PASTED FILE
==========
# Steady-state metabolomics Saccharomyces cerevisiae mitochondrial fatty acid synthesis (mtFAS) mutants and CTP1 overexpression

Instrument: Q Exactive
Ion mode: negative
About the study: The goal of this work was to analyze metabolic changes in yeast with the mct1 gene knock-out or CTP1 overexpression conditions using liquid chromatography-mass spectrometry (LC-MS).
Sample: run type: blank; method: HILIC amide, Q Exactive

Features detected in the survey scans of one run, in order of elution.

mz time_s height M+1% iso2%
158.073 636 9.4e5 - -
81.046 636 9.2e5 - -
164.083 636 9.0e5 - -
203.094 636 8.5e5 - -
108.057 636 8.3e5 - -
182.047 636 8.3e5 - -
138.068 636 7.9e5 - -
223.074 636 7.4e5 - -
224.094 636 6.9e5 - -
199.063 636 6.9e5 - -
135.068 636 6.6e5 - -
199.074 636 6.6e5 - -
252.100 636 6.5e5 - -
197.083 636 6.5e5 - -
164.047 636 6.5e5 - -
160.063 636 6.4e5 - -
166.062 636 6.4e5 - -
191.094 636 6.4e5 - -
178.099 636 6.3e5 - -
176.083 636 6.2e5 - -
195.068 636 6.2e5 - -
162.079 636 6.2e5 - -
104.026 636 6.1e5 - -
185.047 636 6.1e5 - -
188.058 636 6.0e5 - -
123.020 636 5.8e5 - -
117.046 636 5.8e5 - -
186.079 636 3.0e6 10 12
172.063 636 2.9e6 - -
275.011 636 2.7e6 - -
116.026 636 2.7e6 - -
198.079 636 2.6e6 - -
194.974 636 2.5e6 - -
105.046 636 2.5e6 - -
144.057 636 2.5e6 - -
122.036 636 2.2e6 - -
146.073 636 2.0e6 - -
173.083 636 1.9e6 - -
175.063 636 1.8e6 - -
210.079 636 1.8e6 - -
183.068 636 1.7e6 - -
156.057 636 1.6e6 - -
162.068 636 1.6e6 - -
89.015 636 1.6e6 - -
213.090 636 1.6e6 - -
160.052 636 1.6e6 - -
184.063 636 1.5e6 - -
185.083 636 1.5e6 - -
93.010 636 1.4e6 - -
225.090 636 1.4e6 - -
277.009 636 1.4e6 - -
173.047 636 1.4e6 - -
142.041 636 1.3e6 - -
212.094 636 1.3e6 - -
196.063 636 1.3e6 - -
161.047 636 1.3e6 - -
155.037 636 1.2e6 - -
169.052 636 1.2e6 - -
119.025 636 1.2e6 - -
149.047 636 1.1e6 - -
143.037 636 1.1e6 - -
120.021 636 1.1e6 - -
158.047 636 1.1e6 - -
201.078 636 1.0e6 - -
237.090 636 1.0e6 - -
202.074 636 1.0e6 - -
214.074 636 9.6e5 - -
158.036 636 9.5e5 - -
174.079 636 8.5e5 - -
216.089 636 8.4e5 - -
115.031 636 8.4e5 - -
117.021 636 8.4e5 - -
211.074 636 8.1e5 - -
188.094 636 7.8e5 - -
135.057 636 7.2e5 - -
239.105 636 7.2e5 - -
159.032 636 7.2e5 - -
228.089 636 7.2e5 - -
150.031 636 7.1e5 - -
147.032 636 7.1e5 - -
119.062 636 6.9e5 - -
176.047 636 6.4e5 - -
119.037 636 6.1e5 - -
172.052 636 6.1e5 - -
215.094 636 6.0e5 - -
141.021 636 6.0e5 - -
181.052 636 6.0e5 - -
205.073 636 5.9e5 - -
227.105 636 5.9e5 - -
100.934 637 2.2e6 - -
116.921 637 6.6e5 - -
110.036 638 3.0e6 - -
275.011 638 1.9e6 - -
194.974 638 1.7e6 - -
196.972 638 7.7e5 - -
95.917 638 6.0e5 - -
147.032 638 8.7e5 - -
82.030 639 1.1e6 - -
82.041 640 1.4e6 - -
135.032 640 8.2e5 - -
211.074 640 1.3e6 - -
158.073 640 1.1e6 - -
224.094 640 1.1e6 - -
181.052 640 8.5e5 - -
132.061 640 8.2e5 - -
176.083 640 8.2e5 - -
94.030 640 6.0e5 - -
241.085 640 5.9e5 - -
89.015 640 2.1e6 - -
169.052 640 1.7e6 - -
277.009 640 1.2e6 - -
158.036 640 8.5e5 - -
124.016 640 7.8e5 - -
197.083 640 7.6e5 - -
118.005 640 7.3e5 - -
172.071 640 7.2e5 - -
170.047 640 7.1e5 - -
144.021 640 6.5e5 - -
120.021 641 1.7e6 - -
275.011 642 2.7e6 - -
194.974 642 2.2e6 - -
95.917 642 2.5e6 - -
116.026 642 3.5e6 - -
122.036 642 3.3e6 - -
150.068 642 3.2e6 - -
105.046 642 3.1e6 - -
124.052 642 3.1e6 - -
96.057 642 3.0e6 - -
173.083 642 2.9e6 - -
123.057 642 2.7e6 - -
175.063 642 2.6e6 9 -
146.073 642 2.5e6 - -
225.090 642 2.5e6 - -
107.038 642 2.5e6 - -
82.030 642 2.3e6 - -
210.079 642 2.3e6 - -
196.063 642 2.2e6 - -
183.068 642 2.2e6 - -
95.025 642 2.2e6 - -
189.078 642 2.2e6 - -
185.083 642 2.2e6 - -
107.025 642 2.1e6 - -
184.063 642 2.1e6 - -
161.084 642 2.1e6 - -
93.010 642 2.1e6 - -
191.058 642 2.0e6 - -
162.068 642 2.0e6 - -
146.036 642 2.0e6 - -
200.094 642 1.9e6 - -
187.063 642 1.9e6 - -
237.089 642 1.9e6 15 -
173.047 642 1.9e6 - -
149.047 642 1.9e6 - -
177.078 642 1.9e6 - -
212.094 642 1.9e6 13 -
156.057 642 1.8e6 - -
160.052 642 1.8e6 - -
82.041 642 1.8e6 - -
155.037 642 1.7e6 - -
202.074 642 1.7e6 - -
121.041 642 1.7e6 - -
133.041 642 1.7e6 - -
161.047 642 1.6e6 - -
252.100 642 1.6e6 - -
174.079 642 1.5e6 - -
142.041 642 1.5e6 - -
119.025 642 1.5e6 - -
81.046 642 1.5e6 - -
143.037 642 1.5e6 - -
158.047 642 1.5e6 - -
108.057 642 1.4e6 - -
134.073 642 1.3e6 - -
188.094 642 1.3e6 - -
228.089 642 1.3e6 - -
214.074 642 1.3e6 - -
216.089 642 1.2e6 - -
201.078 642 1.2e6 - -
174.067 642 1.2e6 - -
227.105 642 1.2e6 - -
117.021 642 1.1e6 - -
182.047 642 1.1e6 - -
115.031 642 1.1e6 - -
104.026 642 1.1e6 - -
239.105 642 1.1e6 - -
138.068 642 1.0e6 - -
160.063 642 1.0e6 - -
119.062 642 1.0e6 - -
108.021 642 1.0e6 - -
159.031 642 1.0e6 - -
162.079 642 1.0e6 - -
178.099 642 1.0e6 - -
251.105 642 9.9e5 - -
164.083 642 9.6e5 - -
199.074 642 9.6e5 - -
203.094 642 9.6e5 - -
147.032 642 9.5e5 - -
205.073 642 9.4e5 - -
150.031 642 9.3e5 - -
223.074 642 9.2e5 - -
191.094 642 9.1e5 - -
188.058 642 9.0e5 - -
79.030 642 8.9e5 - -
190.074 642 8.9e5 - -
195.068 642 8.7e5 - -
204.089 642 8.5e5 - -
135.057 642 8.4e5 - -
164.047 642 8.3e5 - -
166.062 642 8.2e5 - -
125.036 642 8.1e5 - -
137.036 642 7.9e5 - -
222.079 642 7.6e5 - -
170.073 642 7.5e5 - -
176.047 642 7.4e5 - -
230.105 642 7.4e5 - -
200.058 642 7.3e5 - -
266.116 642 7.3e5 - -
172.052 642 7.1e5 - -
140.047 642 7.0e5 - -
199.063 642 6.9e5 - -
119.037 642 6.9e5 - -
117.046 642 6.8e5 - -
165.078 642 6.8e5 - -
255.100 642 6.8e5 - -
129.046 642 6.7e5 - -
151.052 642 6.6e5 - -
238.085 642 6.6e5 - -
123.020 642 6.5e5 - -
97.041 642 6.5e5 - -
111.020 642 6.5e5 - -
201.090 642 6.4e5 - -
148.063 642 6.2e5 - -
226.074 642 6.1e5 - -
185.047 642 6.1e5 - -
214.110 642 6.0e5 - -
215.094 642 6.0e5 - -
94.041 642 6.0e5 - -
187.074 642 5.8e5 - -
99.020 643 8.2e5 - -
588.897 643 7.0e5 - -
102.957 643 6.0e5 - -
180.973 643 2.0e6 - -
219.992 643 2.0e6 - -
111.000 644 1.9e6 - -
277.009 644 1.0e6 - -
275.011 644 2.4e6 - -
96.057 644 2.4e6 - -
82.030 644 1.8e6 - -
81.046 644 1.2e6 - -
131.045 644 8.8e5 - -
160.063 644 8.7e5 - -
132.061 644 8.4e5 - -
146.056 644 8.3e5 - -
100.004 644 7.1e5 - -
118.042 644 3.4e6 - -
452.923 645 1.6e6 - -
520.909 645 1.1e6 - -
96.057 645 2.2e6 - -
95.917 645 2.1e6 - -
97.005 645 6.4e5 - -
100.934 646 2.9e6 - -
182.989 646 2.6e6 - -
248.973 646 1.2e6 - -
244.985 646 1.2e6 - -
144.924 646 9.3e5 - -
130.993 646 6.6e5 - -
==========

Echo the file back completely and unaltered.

# Steady-state metabolomics Saccharomyces cerevisiae mitochondrial fatty acid synthesis (mtFAS) mutants and CTP1 overexpression

Instrument: Q Exactive
Ion mode: negative
About the study: The goal of this work was to analyze metabolic changes in yeast with the mct1 gene knock-out or CTP1 overexpression conditions using liquid chromatography-mass spectrometry (LC-MS).
Sample: run type: blank; method: HILIC amide, Q Exactive

Features detected in the survey scans of one run, in order of elution.

mz time_s height M+1% iso2%
158.073 636 9.4e5 - -
81.046 636 9.2e5 - -
164.083 636 9.0e5 - -
203.094 636 8.5e5 - -
108.057 636 8.3e5 - -
182.047 636 8.3e5 - -
138.068 636 7.9e5 - -
223.074 636 7.4e5 - -
224.094 636 6.9e5 - -
199.063 636 6.9e5 - -
135.068 636 6.6e5 - -
199.074 636 6.6e5 - -
252.100 636 6.5e5 - -
197.083 636 6.5e5 - -
164.047 636 6.5e5 - -
160.063 636 6.4e5 - -
166.062 636 6.4e5 - -
191.094 636 6.4e5 - -
178.099 636 6.3e5 - -
176.083 636 6.2e5 - -
195.068 636 6.2e5 - -
162.079 636 6.2e5 - -
104.026 636 6.1e5 - -
185.047 636 6.1e5 - -
188.058 636 6.0e5 - -
123.020 636 5.8e5 - -
117.046 636 5.8e5 - -
186.079 636 3.0e6 10 12
172.063 636 2.9e6 - -
275.011 636 2.7e6 - -
116.026 636 2.7e6 - -
198.079 636 2.6e6 - -
194.974 636 2.5e6 - -
105.046 636 2.5e6 - -
144.057 636 2.5e6 - -
122.036 636 2.2e6 - -
146.073 636 2.0e6 - -
173.083 636 1.9e6 - -
175.063 636 1.8e6 - -
210.079 636 1.8e6 - -
183.068 636 1.7e6 - -
156.057 636 1.6e6 - -
162.068 636 1.6e6 - -
89.015 636 1.6e6 - -
213.090 636 1.6e6 - -
160.052 636 1.6e6 - -
184.063 636 1.5e6 - -
185.083 636 1.5e6 - -
93.010 636 1.4e6 - -
225.090 636 1.4e6 - -
277.009 636 1.4e6 - -
173.047 636 1.4e6 - -
142.041 636 1.3e6 - -
212.094 636 1.3e6 - -
196.063 636 1.3e6 - -
161.047 636 1.3e6 - -
155.037 636 1.2e6 - -
169.052 636 1.2e6 - -
119.025 636 1.2e6 - -
149.047 636 1.1e6 - -
143.037 636 1.1e6 - -
120.021 636 1.1e6 - -
158.047 636 1.1e6 - -
201.078 636 1.0e6 - -
237.090 636 1.0e6 - -
202.074 636 1.0e6 - -
214.074 636 9.6e5 - -
158.036 636 9.5e5 - -
174.079 636 8.5e5 - -
216.089 636 8.4e5 - -
115.031 636 8.4e5 - -
117.021 636 8.4e5 - -
211.074 636 8.1e5 - -
188.094 636 7.8e5 - -
135.057 636 7.2e5 - -
239.105 636 7.2e5 - -
159.032 636 7.2e5 - -
228.089 636 7.2e5 - -
150.031 636 7.1e5 - -
147.032 636 7.1e5 - -
119.062 636 6.9e5 - -
176.047 636 6.4e5 - -
119.037 636 6.1e5 - -
172.052 636 6.1e5 - -
215.094 636 6.0e5 - -
141.021 636 6.0e5 - -
181.052 636 6.0e5 - -
205.073 636 5.9e5 - -
227.105 636 5.9e5 - -
100.934 637 2.2e6 - -
116.921 637 6.6e5 - -
110.036 638 3.0e6 - -
275.011 638 1.9e6 - -
194.974 638 1.7e6 - -
196.972 638 7.7e5 - -
95.917 638 6.0e5 - -
147.032 638 8.7e5 - -
82.030 639 1.1e6 - -
82.041 640 1.4e6 - -
135.032 640 8.2e5 - -
211.074 640 1.3e6 - -
158.073 640 1.1e6 - -
224.094 640 1.1e6 - -
181.052 640 8.5e5 - -
132.061 640 8.2e5 - -
176.083 640 8.2e5 - -
94.030 640 6.0e5 - -
241.085 640 5.9e5 - -
89.015 640 2.1e6 - -
169.052 640 1.7e6 - -
277.009 640 1.2e6 - -
158.036 640 8.5e5 - -
124.016 640 7.8e5 - -
197.083 640 7.6e5 - -
118.005 640 7.3e5 - -
172.071 640 7.2e5 - -
170.047 640 7.1e5 - -
144.021 640 6.5e5 - -
120.021 641 1.7e6 - -
275.011 642 2.7e6 - -
194.974 642 2.2e6 - -
95.917 642 2.5e6 - -
116.026 642 3.5e6 - -
122.036 642 3.3e6 - -
150.068 642 3.2e6 - -
105.046 642 3.1e6 - -
124.052 642 3.1e6 - -
96.057 642 3.0e6 - -
173.083 642 2.9e6 - -
123.057 642 2.7e6 - -
175.063 642 2.6e6 9 -
146.073 642 2.5e6 - -
225.090 642 2.5e6 - -
107.038 642 2.5e6 - -
82.030 642 2.3e6 - -
210.079 642 2.3e6 - -
196.063 642 2.2e6 - -
183.068 642 2.2e6 - -
95.025 642 2.2e6 - -
189.078 642 2.2e6 - -
185.083 642 2.2e6 - -
107.025 642 2.1e6 - -
184.063 642 2.1e6 - -
161.084 642 2.1e6 - -
93.010 642 2.1e6 - -
191.058 642 2.0e6 - -
162.068 642 2.0e6 - -
146.036 642 2.0e6 - -
200.094 642 1.9e6 - -
187.063 642 1.9e6 - -
237.089 642 1.9e6 15 -
173.047 642 1.9e6 - -
149.047 642 1.9e6 - -
177.078 642 1.9e6 - -
212.094 642 1.9e6 13 -
156.057 642 1.8e6 - -
160.052 642 1.8e6 - -
82.041 642 1.8e6 - -
155.037 642 1.7e6 - -
202.074 642 1.7e6 - -
121.041 642 1.7e6 - -
133.041 642 1.7e6 - -
161.047 642 1.6e6 - -
252.100 642 1.6e6 - -
174.079 642 1.5e6 - -
142.041 642 1.5e6 - -
119.025 642 1.5e6 - -
81.046 642 1.5e6 - -
143.037 642 1.5e6 - -
158.047 642 1.5e6 - -
108.057 642 1.4e6 - -
134.073 642 1.3e6 - -
188.094 642 1.3e6 - -
228.089 642 1.3e6 - -
214.074 642 1.3e6 - -
216.089 642 1.2e6 - -
201.078 642 1.2e6 - -
174.067 642 1.2e6 - -
227.105 642 1.2e6 - -
117.021 642 1.1e6 - -
182.047 642 1.1e6 - -
115.031 642 1.1e6 - -
104.026 642 1.1e6 - -
239.105 642 1.1e6 - -
138.068 642 1.0e6 - -
160.063 642 1.0e6 - -
119.062 642 1.0e6 - -
108.021 642 1.0e6 - -
159.031 642 1.0e6 - -
162.079 642 1.0e6 - -
178.099 642 1.0e6 - -
251.105 642 9.9e5 - -
164.083 642 9.6e5 - -
199.074 642 9.6e5 - -
203.094 642 9.6e5 - -
147.032 642 9.5e5 - -
205.073 642 9.4e5 - -
150.031 642 9.3e5 - -
223.074 642 9.2e5 - -
191.094 642 9.1e5 - -
188.058 642 9.0e5 - -
79.030 642 8.9e5 - -
190.074 642 8.9e5 - -
195.068 642 8.7e5 - -
204.089 642 8.5e5 - -
135.057 642 8.4e5 - -
164.047 642 8.3e5 - -
166.062 642 8.2e5 - -
125.036 642 8.1e5 - -
137.036 642 7.9e5 - -
222.079 642 7.6e5 - -
170.073 642 7.5e5 - -
176.047 642 7.4e5 - -
230.105 642 7.4e5 - -
200.058 642 7.3e5 - -
266.116 642 7.3e5 - -
172.052 642 7.1e5 - -
140.047 642 7.0e5 - -
199.063 642 6.9e5 - -
119.037 642 6.9e5 - -
117.046 642 6.8e5 - -
165.078 642 6.8e5 - -
255.100 642 6.8e5 - -
129.046 642 6.7e5 - -
151.052 642 6.6e5 - -
238.085 642 6.6e5 - -
123.020 642 6.5e5 - -
97.041 642 6.5e5 - -
111.020 642 6.5e5 - -
201.090 642 6.4e5 - -
148.063 642 6.2e5 - -
226.074 642 6.1e5 - -
185.047 642 6.1e5 - -
214.110 642 6.0e5 - -
215.094 642 6.0e5 - -
94.041 642 6.0e5 - -
187.074 642 5.8e5 - -
99.020 643 8.2e5 - -
588.897 643 7.0e5 - -
102.957 643 6.0e5 - -
180.973 643 2.0e6 - -
219.992 643 2.0e6 - -
111.000 644 1.9e6 - -
277.009 644 1.0e6 - -
275.011 644 2.4e6 - -
96.057 644 2.4e6 - -
82.030 644 1.8e6 - -
81.046 644 1.2e6 - -
131.045 644 8.8e5 - -
160.063 644 8.7e5 - -
132.061 644 8.4e5 - -
146.056 644 8.3e5 - -
100.004 644 7.1e5 - -
118.042 644 3.4e6 - -
452.923 645 1.6e6 - -
520.909 645 1.1e6 - -
96.057 645 2.2e6 - -
95.917 645 2.1e6 - -
97.005 645 6.4e5 - -
100.934 646 2.9e6 - -
182.989 646 2.6e6 - -
248.973 646 1.2e6 - -
244.985 646 1.2e6 - -
144.924 646 9.3e5 - -
130.993 646 6.6e5 - -